The Badger enters the Windy Falls keyhole
From the balcony above the plunge pool, with an overhanging cave right behind it, there are two ways down. The first and unfavorable option is over the edge. The water below obscures some hefty boulders that will win against your mass and inertia. The second option is climbing down through the rocks. The easiest way is a tight squeeze through a keyhole. That squeeze can be bypassed with the use of sturdy enough rope, and you can unsafely rappell-lite around the keyhole. Either through or around the keyhole, a rock shelf is the next stop, with the ground another 8 feet below. From here, the rocks angled down toward the water, but another passageway allowed us to travel beneath the boulder balcony into a near silent cave littered with rocks and driftwood beaten to smooth rounded edges by the Horsepasture River. A short scramble or committed walk in the water and we were at the base of the main drop. 
Kitty, Stephanie, and Luke exit the cave
Windy Falls is a raging fury of whitewater as the Horsepasture River crashes down rugged Rock to the plunge pool below. Within the walls of this gorge, the Horsepasture claims full right to its designation as a Wild and Scenic River. 
For the next several hours, the group spent their time eating lunch, taking pictures, scrambling on boulders, exploring ledges to get down river, were joined by Spencer and Stephanie, jumping off and sliding down rocks to swim in the plunge pools. The one thing I really wanted to do for myself was hang a hammock down there, and I was able to find a place after scouting a bit. One by one, the group split as we made our way from the pools, through the cave, out the keyhole, and back up through the boulders and black mud and ledges. 
Darrin goes for one of many slides on the slick rock, with Spencer on the balcony above.
Darrin, Scott, and I stopped at the same pool we visited earlier (where the Keith Green song came to mind), and we got back in the water. Scott took the water leisurely to enjoy a relaxing float about the surface. I wasn’t up to a full swim. Darrin got several more jumps and slides in. If there’s one thing to be said about hiking with Darrin, that dude loves to be in the water. Jumping off rocks into deep river plunge pools and lakes is his thing, for sure. The look on his face, man, he just loves life at that moment. Badger, Kitty, and Stephanie soon joined us, and they too happily entered the waters. It was like other lenses came over my eyes and these thoughts flooded my mind in that contemplative moment:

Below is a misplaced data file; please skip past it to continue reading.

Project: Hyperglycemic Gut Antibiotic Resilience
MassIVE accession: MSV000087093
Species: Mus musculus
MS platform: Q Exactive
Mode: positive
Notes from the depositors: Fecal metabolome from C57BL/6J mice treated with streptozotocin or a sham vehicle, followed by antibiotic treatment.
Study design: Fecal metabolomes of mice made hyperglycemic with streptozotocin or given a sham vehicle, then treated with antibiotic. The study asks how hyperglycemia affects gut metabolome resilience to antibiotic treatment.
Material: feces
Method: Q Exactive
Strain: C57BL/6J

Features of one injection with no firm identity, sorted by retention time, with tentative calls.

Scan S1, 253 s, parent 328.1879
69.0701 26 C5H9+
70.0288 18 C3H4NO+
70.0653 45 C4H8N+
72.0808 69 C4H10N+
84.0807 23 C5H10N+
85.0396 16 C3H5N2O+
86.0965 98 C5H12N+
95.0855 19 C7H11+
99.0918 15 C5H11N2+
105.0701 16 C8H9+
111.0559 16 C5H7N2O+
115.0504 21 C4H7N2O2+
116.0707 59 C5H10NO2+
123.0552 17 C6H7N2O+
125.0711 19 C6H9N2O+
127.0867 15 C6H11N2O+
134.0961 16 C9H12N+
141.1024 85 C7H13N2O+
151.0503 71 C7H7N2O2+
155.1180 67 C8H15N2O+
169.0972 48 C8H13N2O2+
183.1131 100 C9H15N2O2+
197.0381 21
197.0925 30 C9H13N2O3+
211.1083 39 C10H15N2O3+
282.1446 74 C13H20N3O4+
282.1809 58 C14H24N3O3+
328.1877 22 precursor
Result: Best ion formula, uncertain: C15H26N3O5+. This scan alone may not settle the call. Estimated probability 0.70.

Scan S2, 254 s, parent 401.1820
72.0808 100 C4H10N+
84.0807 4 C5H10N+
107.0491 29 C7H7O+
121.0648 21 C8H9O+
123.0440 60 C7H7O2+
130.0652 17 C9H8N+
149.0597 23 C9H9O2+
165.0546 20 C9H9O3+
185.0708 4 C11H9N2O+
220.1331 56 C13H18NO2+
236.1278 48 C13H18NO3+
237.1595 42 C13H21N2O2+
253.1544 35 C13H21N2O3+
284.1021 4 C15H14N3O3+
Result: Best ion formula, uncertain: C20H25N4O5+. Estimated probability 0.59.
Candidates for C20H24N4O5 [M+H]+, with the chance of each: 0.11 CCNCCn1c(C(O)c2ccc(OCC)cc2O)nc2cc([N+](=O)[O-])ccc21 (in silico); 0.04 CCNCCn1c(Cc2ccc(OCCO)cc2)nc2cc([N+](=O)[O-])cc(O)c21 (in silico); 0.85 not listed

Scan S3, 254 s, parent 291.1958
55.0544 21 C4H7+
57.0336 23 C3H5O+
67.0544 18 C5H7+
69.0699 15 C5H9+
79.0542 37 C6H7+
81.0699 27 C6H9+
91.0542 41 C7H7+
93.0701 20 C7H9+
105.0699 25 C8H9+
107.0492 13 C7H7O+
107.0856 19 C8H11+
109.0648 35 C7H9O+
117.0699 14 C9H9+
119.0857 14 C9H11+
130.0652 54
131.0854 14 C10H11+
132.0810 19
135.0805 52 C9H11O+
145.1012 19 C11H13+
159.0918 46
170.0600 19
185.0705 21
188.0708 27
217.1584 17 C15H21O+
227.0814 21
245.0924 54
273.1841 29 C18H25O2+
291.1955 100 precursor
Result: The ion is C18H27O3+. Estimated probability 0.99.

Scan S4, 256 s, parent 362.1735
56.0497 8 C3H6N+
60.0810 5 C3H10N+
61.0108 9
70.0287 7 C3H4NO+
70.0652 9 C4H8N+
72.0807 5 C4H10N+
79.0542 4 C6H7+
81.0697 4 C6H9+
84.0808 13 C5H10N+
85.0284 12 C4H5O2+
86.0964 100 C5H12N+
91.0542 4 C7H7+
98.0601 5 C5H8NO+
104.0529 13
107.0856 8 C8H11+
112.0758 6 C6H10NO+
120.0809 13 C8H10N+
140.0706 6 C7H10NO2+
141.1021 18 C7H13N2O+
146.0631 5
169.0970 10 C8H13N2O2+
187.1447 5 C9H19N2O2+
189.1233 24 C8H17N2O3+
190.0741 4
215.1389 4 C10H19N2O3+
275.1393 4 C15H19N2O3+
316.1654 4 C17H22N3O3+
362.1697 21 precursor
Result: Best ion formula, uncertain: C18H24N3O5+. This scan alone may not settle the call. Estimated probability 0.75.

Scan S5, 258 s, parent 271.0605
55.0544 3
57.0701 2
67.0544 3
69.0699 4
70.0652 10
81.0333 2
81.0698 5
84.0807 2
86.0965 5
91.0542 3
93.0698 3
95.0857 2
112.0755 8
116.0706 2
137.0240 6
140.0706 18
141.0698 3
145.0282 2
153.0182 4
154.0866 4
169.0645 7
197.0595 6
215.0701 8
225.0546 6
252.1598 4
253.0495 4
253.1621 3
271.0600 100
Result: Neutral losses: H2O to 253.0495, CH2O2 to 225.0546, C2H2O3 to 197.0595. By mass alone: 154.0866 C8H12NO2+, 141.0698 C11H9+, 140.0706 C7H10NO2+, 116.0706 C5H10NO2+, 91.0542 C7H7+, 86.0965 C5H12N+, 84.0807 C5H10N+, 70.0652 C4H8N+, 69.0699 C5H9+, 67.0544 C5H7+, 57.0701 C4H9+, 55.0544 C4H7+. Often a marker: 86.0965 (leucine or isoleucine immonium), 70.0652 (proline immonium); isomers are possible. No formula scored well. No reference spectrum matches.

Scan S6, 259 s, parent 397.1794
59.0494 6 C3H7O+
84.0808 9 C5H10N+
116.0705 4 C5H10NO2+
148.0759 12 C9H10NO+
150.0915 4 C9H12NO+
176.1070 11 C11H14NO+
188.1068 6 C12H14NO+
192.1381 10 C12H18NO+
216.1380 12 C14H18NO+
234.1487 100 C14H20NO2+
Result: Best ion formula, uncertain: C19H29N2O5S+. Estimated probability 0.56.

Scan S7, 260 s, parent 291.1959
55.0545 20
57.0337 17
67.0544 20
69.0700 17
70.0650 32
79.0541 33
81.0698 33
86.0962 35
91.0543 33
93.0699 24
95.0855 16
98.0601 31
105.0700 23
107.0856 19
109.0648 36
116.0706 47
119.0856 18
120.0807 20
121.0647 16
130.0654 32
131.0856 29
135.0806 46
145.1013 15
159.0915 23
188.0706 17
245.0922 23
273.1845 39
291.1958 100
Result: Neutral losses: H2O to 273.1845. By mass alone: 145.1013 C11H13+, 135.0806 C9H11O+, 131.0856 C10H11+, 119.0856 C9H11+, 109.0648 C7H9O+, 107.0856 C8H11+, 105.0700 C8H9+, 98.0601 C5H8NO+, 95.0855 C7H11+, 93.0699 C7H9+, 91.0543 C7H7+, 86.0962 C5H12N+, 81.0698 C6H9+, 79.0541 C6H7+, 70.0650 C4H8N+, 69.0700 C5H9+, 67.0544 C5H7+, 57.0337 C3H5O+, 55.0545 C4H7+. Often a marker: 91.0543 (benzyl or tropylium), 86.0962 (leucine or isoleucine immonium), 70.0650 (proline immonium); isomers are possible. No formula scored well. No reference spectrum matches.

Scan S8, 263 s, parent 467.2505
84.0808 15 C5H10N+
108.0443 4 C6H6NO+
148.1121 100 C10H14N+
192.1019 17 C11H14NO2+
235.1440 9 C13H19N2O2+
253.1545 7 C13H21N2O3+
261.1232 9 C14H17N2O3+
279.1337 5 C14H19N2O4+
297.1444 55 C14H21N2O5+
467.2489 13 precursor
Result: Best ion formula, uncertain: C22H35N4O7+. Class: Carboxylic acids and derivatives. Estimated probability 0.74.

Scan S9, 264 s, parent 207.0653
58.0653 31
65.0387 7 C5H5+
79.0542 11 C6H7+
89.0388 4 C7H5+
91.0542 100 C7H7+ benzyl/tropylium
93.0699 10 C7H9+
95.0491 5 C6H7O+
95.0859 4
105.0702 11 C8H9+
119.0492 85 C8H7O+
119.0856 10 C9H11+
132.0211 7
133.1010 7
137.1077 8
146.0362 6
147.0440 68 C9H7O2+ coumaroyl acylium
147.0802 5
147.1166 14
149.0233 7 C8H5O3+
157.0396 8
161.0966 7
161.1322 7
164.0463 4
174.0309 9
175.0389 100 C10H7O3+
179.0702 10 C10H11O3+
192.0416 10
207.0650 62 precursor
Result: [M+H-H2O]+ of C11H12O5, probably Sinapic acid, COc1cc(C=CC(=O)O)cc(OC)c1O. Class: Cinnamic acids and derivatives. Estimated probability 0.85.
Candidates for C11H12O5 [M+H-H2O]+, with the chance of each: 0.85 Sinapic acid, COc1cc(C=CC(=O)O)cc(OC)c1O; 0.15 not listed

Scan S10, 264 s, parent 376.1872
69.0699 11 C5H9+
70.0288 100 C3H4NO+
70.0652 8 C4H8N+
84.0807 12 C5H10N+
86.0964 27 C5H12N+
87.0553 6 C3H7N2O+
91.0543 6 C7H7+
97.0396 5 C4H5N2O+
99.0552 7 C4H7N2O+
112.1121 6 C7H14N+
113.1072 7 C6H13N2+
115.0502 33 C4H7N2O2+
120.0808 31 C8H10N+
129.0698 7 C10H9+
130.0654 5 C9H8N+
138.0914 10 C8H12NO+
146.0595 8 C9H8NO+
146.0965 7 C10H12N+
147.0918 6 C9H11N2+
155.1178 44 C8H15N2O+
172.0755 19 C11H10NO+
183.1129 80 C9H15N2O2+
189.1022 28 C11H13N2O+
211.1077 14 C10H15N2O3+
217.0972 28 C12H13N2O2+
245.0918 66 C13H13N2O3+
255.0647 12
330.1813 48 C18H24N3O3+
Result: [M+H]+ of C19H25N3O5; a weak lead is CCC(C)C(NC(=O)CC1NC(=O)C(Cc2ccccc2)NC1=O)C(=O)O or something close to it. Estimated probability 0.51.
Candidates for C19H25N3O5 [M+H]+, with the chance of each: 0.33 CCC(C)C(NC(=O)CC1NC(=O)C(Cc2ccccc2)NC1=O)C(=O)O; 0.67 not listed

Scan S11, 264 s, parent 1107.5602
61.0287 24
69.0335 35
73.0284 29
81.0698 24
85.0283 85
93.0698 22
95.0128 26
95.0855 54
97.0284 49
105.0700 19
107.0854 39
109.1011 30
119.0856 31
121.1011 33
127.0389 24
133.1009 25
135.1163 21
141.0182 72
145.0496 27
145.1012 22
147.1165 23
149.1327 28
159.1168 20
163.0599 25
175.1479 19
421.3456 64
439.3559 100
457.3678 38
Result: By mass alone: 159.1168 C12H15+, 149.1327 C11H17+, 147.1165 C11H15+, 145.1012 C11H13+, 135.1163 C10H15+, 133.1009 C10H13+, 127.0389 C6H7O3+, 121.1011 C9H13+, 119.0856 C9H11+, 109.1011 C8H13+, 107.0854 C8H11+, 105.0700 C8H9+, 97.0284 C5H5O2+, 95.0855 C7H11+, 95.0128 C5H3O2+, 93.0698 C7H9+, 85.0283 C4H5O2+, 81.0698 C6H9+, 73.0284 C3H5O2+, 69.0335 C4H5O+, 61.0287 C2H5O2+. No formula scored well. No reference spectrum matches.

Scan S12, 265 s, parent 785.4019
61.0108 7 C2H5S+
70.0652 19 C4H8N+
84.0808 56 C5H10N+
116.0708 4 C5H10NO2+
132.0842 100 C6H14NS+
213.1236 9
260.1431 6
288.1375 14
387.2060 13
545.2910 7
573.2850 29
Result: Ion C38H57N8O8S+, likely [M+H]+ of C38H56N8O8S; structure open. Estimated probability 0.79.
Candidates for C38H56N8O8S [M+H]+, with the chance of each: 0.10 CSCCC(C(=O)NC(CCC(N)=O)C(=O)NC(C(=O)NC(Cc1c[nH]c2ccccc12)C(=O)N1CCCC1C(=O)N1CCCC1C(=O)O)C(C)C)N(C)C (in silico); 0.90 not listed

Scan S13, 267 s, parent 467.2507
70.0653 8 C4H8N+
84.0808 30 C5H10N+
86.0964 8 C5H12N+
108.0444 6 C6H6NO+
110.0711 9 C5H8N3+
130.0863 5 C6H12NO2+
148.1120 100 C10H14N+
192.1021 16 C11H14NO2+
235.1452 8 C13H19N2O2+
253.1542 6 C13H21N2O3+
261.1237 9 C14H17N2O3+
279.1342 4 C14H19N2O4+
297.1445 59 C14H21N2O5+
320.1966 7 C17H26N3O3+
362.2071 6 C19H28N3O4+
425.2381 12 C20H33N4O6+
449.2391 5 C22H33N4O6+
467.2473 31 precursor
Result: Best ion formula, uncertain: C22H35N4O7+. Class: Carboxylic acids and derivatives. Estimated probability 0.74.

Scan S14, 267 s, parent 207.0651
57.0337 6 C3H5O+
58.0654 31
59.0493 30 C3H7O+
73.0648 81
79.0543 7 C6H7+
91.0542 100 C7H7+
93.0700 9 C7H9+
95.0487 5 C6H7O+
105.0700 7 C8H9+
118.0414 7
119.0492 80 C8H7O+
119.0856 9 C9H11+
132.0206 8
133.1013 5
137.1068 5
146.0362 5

Team Waterfall loving Windy Falls with abandon
Loving life, there is no question. What struck me was the thought, where does that love come from? How is it that playing carefree in the waters equates with ultimate life? How is it possible that we can enjoy such a good gift as swimming in plunge pools and the sitting beneath the cooling, pummeling pressure of waterfalls? I know that we do, but what precedes that? Deeper questions than any of the pools, for sure. As I meditate on it, that train of thought ends at the Father. Man’s joy is a reflection of the Father’s joy, as we are made in His image. Raw delight points back to the Father, who is the fountain of living water Himself. All these things are gifts and yet, outside of Christ, we are not in a restored relationship with the Father and reject His goodness. We sit, like I did, on the side of the river, not wanting to commit to the waters. (I promise I did not sit out of the water to force that analogy.) In Jesus, the Father beckons us to abandon the shore and plunge into the depths of His reconciling grace to taste the satisfying pleasures of being His.